Monday, 24 January 2011

90 years of living

Everyone has a story, and I learned some new things about my 90 year old great aunt last week. It was at her funeral - the only one she said she'd ever go to (and she was right). This is a brief version of her story.

Her (and my grandmother's) father, William, was a cabinet maker. He died in 1936 at the age of 48. Her mother, Florence (who I knew as Nanna) lived for 45 years more, until her death at the age of 93. Nanna's funeral was on my 16th birthday.

Phyll (Phyllis, but she was always Aunty Phyll) was born at home in 1920, in a house her father had built. The family lived in that house in Punchbowl, Sydney, for about three years, before moving to another home built by her father, not far away. This house later became the Methodist ministers' residence in Punchbowl.

When she was seven, the family moved again, this time into a new home in Myall Street, Punchbowl. This one was built by someone else, and she remembered her father saying that the house hadn't been properly built! Nevertheless, Aunty Phyll and Nanna lived in this house for over 40 years, at first with her father and sister (my grandmother, who later moved three doors down when she she married my grandfather), and later just the two of them.

She attended school at Punchbowl Infants and Primary Schools, and then went to Bankstown Secondary School. On leaving school, she held a couple of short-term jobs, until she became an apprentice dressmaker at David Jones Castlereagh Street store in Sydney city, aged 16.

Aunty Phyll completed her apprenticeship at the age of 20, and then left David Jones to work for a long period at Hansen's dressmaking factory in Clarence Street, where she became head machinist. This position involved making the sample dresses from the original designers' patterns, and these samples we sent out to the buyers in shops and were used as a guide for the other machinists. She would work out how long each stage of the dressmaking process should take, and maintain strict quality control over the production.

She was also head machinist at two other places in her career - one near Central Railway Station, and the other at Brookvale, in Sydney's north. She was a very capable and conscientious worker. She also did some dressmaking from home, including making wedding dresses.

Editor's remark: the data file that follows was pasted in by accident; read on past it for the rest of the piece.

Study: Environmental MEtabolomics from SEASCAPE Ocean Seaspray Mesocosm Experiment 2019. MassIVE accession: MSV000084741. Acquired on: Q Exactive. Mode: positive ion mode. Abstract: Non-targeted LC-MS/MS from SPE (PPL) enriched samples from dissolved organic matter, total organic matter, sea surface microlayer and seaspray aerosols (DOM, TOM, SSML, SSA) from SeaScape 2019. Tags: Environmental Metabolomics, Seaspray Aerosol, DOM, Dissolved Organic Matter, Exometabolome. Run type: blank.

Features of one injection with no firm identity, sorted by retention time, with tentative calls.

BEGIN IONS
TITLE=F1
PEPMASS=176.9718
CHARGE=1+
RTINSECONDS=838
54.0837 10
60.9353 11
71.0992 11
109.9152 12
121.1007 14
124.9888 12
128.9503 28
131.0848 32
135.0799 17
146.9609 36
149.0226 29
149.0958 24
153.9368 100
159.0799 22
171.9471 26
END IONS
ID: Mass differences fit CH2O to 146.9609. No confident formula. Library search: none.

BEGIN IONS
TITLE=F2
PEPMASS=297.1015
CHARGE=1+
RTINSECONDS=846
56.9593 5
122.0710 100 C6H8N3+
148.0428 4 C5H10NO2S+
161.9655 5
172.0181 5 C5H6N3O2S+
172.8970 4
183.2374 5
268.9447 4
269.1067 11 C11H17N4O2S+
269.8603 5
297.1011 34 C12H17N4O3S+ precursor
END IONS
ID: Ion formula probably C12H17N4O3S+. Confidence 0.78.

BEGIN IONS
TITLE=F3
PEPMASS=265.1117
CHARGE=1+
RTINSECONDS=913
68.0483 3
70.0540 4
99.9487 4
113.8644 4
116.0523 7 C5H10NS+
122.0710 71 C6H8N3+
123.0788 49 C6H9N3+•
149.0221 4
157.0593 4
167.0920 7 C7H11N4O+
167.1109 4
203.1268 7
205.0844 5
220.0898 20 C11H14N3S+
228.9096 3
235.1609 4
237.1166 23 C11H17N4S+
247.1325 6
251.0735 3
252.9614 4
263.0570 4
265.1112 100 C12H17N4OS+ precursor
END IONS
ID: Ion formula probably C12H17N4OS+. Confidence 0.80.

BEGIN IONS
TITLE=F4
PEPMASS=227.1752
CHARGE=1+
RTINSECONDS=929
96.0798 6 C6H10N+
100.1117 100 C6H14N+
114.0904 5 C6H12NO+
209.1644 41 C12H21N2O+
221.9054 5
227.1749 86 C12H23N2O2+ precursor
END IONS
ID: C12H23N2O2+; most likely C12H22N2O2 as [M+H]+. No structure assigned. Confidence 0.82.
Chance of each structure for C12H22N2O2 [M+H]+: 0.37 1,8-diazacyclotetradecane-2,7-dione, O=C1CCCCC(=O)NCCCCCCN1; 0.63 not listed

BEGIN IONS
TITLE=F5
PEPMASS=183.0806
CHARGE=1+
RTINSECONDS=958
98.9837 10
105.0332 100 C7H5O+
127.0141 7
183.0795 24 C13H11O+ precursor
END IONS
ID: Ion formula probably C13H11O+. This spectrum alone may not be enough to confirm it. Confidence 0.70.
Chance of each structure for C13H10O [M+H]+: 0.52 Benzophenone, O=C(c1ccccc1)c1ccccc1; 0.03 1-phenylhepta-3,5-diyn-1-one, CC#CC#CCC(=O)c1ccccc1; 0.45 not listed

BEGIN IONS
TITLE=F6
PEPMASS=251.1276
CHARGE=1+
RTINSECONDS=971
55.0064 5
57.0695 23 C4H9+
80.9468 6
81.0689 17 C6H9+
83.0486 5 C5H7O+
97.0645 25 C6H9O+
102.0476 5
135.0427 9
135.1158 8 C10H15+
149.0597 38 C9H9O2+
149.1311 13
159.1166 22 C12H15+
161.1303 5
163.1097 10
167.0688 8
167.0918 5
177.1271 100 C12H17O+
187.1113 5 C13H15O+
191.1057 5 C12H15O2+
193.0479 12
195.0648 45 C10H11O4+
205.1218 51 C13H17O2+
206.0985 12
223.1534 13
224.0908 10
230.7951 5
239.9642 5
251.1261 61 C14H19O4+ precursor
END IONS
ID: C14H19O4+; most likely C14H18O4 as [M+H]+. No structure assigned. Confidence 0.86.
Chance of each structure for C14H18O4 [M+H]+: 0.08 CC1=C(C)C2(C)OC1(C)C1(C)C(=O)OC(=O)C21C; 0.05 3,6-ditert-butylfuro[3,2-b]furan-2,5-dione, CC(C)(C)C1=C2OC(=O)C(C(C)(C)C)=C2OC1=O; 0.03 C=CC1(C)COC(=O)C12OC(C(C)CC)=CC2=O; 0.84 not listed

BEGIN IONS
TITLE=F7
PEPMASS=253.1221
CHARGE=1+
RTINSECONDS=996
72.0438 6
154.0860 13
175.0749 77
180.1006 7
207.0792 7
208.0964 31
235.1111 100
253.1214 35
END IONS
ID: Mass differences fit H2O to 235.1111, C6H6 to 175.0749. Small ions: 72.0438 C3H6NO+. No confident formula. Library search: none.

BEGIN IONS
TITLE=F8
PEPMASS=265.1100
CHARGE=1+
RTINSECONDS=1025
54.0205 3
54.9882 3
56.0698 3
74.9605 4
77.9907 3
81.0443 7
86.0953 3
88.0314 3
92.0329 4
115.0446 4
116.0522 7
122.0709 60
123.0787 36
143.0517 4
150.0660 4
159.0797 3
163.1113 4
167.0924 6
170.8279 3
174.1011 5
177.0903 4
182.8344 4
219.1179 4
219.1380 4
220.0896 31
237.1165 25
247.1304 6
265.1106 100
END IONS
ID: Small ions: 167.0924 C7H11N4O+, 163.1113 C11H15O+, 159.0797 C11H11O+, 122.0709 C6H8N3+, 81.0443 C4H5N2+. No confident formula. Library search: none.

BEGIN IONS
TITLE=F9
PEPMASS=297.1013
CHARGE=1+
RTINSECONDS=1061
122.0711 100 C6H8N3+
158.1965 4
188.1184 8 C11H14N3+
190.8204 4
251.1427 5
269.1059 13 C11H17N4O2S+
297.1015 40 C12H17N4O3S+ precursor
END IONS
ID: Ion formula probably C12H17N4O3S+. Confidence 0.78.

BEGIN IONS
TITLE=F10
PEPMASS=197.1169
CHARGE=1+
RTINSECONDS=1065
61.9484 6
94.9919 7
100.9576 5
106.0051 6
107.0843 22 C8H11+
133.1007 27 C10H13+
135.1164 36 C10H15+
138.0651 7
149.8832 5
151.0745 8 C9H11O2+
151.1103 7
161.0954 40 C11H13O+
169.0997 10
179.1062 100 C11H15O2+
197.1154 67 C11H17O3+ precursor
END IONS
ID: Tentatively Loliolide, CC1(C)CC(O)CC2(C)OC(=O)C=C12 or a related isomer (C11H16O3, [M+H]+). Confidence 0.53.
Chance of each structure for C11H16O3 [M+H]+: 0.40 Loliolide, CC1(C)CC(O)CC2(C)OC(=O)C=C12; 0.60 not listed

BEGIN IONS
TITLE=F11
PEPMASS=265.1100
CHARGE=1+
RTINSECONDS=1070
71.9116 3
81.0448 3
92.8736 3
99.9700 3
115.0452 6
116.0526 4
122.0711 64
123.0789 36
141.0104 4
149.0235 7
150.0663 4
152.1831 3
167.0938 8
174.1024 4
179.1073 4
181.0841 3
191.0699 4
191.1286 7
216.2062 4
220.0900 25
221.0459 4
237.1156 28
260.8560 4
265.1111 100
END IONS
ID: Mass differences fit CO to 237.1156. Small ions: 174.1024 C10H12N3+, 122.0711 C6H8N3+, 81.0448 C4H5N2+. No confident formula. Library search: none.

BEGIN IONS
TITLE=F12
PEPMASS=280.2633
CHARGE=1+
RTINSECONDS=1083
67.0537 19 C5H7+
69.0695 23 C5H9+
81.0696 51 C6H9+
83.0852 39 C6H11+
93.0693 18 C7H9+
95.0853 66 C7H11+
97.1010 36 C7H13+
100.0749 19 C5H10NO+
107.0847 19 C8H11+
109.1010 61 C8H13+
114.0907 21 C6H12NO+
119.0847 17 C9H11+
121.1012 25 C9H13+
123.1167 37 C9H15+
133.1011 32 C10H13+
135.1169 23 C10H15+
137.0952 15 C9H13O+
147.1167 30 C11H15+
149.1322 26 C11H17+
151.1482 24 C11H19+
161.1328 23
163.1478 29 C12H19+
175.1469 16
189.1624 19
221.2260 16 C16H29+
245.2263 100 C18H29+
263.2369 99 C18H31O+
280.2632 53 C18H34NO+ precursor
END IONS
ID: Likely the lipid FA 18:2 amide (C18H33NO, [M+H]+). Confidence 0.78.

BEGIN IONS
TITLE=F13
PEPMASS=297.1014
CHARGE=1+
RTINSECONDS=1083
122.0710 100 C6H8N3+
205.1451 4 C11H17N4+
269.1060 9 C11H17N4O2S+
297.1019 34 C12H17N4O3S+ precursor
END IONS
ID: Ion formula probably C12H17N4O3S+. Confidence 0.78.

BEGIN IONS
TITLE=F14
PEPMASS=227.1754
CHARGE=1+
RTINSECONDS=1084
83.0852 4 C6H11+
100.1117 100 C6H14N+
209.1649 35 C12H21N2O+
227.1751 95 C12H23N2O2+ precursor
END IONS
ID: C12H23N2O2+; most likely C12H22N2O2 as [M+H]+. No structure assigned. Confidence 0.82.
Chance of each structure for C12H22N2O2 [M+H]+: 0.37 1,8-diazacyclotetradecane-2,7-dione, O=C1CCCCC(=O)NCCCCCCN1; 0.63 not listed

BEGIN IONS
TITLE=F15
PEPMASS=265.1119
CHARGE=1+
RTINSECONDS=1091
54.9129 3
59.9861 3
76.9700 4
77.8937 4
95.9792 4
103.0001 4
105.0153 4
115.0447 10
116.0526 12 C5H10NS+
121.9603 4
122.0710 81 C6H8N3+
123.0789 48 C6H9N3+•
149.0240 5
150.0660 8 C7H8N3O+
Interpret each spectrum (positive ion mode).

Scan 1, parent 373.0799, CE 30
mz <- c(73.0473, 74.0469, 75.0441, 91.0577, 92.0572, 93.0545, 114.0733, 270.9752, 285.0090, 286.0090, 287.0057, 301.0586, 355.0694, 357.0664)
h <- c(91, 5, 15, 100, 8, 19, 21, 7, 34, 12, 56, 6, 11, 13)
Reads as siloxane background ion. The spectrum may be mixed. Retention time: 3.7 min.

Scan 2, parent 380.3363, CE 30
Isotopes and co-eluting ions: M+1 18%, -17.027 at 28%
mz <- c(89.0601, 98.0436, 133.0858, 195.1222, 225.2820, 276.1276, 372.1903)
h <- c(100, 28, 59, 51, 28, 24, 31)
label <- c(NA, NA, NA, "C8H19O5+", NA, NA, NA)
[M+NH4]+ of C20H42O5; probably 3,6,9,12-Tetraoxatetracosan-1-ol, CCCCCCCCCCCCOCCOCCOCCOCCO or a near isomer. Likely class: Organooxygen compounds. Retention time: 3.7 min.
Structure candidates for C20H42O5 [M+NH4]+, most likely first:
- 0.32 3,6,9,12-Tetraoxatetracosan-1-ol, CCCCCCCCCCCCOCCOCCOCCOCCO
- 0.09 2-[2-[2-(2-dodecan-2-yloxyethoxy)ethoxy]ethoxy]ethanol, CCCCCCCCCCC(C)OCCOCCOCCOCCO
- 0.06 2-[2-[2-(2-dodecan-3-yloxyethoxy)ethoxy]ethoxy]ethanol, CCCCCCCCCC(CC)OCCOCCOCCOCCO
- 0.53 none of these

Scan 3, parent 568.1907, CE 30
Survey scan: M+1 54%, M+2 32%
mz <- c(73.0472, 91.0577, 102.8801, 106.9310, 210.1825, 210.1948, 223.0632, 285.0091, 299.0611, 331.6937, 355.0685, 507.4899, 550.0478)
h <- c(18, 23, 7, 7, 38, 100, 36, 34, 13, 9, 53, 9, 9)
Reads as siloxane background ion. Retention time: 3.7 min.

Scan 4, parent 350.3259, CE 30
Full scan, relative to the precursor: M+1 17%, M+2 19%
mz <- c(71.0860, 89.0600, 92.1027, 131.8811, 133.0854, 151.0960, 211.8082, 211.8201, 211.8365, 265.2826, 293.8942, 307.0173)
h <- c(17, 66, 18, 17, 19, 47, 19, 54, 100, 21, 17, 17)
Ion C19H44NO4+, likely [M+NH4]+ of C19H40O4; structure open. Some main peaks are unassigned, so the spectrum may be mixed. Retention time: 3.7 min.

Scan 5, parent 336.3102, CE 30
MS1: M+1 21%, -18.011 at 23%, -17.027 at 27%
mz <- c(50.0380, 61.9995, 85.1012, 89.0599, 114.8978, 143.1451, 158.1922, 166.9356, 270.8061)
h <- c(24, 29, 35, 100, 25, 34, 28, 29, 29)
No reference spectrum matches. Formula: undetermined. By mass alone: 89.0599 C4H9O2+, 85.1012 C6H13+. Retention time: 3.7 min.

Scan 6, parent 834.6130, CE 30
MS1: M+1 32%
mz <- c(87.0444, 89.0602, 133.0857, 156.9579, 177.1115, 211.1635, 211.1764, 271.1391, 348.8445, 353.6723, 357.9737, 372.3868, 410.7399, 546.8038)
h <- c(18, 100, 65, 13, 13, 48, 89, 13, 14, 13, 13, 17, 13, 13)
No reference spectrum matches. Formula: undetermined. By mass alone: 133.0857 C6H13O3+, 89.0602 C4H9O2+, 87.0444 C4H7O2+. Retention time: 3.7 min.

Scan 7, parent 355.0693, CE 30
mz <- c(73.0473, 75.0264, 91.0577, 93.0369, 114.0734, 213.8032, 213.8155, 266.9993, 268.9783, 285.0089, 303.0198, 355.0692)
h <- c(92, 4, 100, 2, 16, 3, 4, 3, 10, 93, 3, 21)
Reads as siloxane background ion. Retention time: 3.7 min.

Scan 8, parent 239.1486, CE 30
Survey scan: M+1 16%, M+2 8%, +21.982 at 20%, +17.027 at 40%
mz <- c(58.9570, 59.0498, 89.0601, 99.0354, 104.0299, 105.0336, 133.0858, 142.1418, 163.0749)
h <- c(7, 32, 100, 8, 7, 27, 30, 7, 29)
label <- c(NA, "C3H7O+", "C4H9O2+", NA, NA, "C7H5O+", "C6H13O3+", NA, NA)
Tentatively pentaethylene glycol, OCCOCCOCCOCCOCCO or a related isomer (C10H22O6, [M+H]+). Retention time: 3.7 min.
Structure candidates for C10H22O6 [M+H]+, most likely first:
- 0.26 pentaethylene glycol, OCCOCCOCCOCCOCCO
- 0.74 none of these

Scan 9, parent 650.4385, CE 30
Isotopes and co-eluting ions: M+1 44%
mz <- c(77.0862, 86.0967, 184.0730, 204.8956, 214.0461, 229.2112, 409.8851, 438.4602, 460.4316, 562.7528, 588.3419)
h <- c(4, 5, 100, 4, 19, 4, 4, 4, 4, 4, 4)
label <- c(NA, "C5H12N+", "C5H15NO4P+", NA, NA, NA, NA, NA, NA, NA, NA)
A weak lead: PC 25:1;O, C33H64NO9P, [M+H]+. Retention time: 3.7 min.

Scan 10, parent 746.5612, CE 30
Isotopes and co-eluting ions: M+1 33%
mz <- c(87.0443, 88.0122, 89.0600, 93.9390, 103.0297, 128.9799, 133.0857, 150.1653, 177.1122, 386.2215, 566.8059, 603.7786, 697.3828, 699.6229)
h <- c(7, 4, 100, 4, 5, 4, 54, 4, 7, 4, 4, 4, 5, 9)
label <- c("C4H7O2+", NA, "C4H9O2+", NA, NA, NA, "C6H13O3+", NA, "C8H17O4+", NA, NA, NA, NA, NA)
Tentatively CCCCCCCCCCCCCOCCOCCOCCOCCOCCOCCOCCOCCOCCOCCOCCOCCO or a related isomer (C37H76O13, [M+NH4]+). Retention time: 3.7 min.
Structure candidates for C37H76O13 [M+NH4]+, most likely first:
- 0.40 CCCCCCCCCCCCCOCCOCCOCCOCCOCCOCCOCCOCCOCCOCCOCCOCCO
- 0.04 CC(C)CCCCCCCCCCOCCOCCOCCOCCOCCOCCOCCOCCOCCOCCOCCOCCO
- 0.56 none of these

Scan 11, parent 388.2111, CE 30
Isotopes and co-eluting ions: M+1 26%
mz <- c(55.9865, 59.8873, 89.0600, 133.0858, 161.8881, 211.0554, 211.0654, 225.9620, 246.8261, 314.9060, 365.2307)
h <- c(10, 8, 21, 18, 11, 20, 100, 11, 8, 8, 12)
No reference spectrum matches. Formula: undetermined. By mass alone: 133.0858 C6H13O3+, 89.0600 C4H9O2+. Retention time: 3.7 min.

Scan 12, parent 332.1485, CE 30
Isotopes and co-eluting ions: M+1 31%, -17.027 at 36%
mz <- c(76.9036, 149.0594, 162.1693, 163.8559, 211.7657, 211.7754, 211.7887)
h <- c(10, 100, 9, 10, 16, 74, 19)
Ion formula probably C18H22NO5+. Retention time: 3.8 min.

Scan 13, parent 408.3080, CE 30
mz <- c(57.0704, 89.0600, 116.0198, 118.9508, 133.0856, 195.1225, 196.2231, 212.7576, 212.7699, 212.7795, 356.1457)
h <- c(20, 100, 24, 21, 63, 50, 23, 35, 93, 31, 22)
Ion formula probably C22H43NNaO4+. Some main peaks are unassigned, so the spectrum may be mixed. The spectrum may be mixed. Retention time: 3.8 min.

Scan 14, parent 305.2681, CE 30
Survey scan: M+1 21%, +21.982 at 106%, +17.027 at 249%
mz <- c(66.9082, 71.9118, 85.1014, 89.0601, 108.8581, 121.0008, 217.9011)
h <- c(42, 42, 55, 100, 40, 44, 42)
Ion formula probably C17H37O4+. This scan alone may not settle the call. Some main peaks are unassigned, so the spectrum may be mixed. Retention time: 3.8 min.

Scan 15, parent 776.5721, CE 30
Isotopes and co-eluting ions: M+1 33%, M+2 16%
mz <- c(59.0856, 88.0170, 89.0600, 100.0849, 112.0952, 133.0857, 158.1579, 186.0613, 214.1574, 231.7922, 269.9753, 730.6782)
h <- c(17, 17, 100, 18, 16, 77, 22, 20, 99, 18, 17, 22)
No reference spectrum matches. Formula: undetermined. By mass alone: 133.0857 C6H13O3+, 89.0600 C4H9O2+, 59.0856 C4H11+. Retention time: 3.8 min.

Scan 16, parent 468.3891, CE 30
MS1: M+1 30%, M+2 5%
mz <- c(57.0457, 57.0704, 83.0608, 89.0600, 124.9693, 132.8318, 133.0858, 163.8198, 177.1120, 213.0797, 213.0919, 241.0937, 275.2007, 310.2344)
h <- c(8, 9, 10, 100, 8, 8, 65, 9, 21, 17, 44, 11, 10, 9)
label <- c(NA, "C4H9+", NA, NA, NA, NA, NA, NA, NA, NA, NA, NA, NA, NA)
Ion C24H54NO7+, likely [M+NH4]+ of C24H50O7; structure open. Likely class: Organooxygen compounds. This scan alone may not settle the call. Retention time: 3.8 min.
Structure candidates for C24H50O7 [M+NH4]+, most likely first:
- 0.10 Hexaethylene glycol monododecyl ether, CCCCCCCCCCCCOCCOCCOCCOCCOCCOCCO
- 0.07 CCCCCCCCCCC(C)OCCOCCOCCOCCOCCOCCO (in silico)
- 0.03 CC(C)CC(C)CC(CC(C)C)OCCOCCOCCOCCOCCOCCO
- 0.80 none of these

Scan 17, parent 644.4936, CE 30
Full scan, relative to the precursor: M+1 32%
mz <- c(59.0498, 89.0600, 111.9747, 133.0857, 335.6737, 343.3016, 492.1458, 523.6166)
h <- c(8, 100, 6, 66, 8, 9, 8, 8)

Working at Brookvale meant a long journey from Punchbowl each day. In 1970, she and her mother decided to move to a unit in Lane Cove. This also gave them closer access to the cottage that she'd purchased at Long Jetty on the Central Coast, and they spent many enjoyable weekends and holidays there.

Soon after Nanna died in 1981, Aunty Phyll retired. She had worked for 46 years in the dressmaking industry, and was ready to make a full-time move to Long Jetty. She thought this was the best time of her life - swimming in the morning, gardening on her long narrow block which backed onto a creek during the day, going prawning in Tuggerah Lakes at night, and travelling to many places throughout Australia, including Western Australia and Kangaroo Island.

She had always been quite active, and enjoyed going dancing, playing golf, and especially going to the movies. She never married, but she did have a crush on Errol Flynn! Later on he had some competition on Harrison Ford, but she came back to Errol before she died.

Aunty Phyll was a very determined person, with strong likes and dislikes. She gradually trained those around her to do things her way, and this was particularly obvious with hospital and aged care staff towards the end of her life!

She was a good driver, and regularly drove from Long Jetty to Punchbowl to visit her big sister and brother-in-law (my grandparents). When they died (in 1993 and 1995), she started coming down to see my parents, in the Sutherland Shire, and at age 85 had no hesitation in driving through heavy Sydney traffic on a Friday afternoon to go home to the Central Coast.

She eventually sold her cottage and moved into a unit in Sutherland, but her time there was cut short by a fall, from which she never fully recovered. With restricted mobility, she spent some time in hospital, living with my parents and eventually in nursing homes, but they were a difficult three years for her, and not at all the kind of life she wanted.

Her death, less than two weeks ago, came suddenly. She'd had her hair done in the nursing home 'salon', had lunch in her room, and some time soon after had a heart attack (possibly combined with a stroke) and never regained consciousness. Within a short time she was gone.

We buried Aunty Phyll at Woronora Cemetery last Wednesday. Just a small group of about 20 - most of her contemporaries have already died, and our family is scattered through different states and weren't all able to come. But we, and Miss Tizz and the X-man, had a chance to say goodbye to a special person in our lives.

1 comment:

Anonymous said...

A beautiful tribute, Karen.